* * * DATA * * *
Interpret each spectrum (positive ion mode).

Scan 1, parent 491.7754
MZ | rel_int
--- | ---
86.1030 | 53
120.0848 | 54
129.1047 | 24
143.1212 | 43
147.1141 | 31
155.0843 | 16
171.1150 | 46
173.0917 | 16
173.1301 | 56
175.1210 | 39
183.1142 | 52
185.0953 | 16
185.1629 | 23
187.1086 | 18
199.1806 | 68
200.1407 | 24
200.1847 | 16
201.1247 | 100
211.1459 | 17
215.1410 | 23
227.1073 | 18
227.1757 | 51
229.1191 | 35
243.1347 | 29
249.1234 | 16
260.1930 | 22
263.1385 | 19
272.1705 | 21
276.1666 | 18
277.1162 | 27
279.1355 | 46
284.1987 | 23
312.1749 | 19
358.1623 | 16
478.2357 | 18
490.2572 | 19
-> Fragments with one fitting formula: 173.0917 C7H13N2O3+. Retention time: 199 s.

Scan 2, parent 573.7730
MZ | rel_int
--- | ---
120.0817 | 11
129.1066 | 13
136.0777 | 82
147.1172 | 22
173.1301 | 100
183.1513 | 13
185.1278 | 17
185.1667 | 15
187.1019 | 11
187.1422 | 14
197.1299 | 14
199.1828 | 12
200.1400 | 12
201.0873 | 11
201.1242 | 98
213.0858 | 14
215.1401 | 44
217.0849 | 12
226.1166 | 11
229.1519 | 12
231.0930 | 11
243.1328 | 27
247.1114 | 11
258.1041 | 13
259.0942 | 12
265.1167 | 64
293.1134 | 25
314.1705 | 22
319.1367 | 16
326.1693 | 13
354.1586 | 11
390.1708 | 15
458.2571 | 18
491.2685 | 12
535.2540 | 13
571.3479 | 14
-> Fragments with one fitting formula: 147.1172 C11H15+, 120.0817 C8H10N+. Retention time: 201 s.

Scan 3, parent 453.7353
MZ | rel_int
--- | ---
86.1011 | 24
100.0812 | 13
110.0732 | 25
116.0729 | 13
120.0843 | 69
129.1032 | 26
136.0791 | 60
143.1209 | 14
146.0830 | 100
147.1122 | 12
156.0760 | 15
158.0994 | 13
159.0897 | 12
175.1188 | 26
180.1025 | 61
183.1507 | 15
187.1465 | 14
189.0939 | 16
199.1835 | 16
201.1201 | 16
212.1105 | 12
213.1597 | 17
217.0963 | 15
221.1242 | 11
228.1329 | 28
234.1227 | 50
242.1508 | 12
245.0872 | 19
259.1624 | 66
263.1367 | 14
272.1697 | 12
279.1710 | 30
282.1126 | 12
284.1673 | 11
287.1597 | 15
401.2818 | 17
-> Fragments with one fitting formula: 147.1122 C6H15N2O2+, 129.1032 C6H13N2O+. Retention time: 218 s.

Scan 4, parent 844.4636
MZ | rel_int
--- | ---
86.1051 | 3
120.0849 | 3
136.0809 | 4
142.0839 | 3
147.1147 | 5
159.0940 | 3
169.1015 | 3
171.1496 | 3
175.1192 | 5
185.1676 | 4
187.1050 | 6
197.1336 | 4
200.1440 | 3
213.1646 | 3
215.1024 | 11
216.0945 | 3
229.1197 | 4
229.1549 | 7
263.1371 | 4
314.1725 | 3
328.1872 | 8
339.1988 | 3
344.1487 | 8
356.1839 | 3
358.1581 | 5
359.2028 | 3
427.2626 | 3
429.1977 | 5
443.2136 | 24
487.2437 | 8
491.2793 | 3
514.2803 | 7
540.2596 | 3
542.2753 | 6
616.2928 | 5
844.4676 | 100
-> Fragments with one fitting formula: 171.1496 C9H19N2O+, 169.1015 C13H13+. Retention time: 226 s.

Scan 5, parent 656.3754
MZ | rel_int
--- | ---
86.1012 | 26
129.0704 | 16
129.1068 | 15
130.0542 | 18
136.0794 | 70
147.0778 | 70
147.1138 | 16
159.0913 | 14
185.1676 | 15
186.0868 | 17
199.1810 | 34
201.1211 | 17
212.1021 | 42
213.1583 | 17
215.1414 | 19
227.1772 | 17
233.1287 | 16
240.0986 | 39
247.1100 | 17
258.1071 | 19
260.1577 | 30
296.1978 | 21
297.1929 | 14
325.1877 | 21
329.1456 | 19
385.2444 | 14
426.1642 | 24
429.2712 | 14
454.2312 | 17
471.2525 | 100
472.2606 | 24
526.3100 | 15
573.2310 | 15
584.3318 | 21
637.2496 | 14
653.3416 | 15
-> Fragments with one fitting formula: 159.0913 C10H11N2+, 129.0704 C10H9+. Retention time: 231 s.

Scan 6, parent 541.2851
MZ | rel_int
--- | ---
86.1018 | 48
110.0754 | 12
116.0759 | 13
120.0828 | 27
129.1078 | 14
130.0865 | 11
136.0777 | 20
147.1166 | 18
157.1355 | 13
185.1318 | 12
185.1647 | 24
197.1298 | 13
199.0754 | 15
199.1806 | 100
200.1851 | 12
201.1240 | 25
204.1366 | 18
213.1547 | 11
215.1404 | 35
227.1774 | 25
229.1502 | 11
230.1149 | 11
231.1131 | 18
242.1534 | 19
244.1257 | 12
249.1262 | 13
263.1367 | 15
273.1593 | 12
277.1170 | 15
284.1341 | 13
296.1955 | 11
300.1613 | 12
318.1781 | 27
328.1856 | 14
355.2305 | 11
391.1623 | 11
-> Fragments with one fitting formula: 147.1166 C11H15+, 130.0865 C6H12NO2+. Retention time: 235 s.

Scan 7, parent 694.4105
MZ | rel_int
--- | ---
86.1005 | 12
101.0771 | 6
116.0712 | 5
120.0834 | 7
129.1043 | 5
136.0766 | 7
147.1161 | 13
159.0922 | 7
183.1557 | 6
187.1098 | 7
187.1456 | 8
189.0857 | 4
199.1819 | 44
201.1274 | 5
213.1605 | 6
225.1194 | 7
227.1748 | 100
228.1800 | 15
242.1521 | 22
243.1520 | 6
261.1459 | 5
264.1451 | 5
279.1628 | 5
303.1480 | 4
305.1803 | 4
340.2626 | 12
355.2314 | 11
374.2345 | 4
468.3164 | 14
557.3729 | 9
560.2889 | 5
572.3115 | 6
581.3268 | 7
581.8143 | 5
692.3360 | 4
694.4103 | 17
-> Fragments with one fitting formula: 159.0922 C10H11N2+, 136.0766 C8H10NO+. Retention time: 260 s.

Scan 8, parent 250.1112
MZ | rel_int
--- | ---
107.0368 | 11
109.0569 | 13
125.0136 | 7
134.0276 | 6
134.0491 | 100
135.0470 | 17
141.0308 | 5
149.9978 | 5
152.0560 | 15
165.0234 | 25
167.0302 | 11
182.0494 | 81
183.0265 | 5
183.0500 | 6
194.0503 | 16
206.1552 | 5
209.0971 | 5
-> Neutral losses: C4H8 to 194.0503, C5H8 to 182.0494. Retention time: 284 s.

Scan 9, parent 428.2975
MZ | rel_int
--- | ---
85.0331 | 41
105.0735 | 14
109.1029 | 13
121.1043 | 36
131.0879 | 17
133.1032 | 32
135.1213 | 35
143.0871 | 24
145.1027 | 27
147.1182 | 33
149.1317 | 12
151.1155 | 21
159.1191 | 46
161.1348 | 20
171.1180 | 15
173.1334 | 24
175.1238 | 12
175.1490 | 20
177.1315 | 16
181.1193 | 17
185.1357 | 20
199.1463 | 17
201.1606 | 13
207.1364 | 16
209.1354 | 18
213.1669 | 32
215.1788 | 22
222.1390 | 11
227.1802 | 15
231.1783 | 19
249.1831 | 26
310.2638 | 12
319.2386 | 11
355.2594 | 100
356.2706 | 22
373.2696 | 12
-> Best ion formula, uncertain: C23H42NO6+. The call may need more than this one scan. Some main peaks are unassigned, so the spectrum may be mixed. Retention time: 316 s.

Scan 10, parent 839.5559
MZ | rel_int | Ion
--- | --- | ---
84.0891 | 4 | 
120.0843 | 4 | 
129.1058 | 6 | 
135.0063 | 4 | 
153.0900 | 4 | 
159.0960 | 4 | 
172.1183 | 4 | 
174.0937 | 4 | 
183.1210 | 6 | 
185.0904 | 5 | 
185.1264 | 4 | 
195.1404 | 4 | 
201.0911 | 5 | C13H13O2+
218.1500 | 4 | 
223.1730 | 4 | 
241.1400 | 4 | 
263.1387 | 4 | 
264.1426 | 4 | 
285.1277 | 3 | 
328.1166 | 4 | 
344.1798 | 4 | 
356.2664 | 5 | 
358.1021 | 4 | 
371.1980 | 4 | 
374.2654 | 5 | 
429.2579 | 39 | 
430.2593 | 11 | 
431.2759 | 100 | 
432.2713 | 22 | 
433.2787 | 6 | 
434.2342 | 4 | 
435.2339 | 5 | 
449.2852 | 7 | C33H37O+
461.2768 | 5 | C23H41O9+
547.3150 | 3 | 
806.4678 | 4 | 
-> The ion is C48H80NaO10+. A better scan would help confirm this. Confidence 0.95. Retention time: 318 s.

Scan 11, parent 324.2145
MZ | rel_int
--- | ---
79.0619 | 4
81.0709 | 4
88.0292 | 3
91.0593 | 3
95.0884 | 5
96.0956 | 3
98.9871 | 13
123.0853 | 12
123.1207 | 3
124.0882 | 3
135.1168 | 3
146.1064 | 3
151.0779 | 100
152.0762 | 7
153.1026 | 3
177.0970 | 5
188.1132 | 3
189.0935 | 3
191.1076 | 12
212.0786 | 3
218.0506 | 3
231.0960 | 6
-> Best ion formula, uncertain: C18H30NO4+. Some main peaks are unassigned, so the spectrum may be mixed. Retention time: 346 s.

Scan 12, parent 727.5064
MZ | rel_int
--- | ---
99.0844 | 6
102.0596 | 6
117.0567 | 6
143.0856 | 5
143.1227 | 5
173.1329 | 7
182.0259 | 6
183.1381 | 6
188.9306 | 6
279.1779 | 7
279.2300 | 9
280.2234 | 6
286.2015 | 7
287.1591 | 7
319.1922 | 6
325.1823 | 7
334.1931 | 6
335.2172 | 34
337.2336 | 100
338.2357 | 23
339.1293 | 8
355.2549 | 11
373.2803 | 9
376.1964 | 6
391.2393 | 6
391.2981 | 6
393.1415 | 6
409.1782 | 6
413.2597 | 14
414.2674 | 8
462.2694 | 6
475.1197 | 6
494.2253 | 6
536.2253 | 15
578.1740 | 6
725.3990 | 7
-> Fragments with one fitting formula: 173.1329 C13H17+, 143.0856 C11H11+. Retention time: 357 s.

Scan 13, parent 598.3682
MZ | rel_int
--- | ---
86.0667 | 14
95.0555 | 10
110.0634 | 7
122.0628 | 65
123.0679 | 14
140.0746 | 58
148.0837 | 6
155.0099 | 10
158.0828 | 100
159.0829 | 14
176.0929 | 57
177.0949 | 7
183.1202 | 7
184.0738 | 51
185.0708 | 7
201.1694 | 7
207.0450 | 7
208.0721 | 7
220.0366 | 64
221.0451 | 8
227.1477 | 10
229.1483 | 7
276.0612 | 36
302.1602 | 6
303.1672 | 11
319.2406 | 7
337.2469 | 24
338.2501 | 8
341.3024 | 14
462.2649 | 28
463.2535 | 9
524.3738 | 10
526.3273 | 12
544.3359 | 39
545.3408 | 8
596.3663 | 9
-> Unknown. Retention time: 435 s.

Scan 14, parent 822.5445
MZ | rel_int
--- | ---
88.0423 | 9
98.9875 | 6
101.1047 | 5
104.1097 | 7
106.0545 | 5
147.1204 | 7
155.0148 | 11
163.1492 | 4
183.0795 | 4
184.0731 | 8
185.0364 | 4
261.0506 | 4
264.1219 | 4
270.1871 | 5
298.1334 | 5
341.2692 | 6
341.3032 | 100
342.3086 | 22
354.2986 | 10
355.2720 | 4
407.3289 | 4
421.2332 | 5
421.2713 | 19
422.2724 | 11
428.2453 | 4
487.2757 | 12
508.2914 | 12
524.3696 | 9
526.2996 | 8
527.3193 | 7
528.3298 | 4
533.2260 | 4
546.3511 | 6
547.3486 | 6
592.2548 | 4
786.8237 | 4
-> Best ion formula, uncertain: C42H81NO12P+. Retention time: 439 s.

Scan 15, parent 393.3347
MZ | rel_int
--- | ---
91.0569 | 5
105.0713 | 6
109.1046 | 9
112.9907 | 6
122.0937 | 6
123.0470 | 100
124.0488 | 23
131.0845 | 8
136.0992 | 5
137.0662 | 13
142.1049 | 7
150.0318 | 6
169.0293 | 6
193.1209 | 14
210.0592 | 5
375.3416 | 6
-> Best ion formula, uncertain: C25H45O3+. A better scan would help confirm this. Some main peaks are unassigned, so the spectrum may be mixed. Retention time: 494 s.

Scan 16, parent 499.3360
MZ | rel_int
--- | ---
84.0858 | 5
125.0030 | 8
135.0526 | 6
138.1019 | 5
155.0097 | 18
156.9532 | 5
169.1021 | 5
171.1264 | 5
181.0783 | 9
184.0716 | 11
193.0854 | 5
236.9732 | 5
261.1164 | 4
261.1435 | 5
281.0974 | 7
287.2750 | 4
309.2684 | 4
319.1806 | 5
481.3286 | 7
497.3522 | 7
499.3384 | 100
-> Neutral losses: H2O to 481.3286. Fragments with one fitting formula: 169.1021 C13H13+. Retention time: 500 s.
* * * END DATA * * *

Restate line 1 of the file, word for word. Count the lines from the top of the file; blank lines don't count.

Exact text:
Interpret each spectrum (positive ion mode).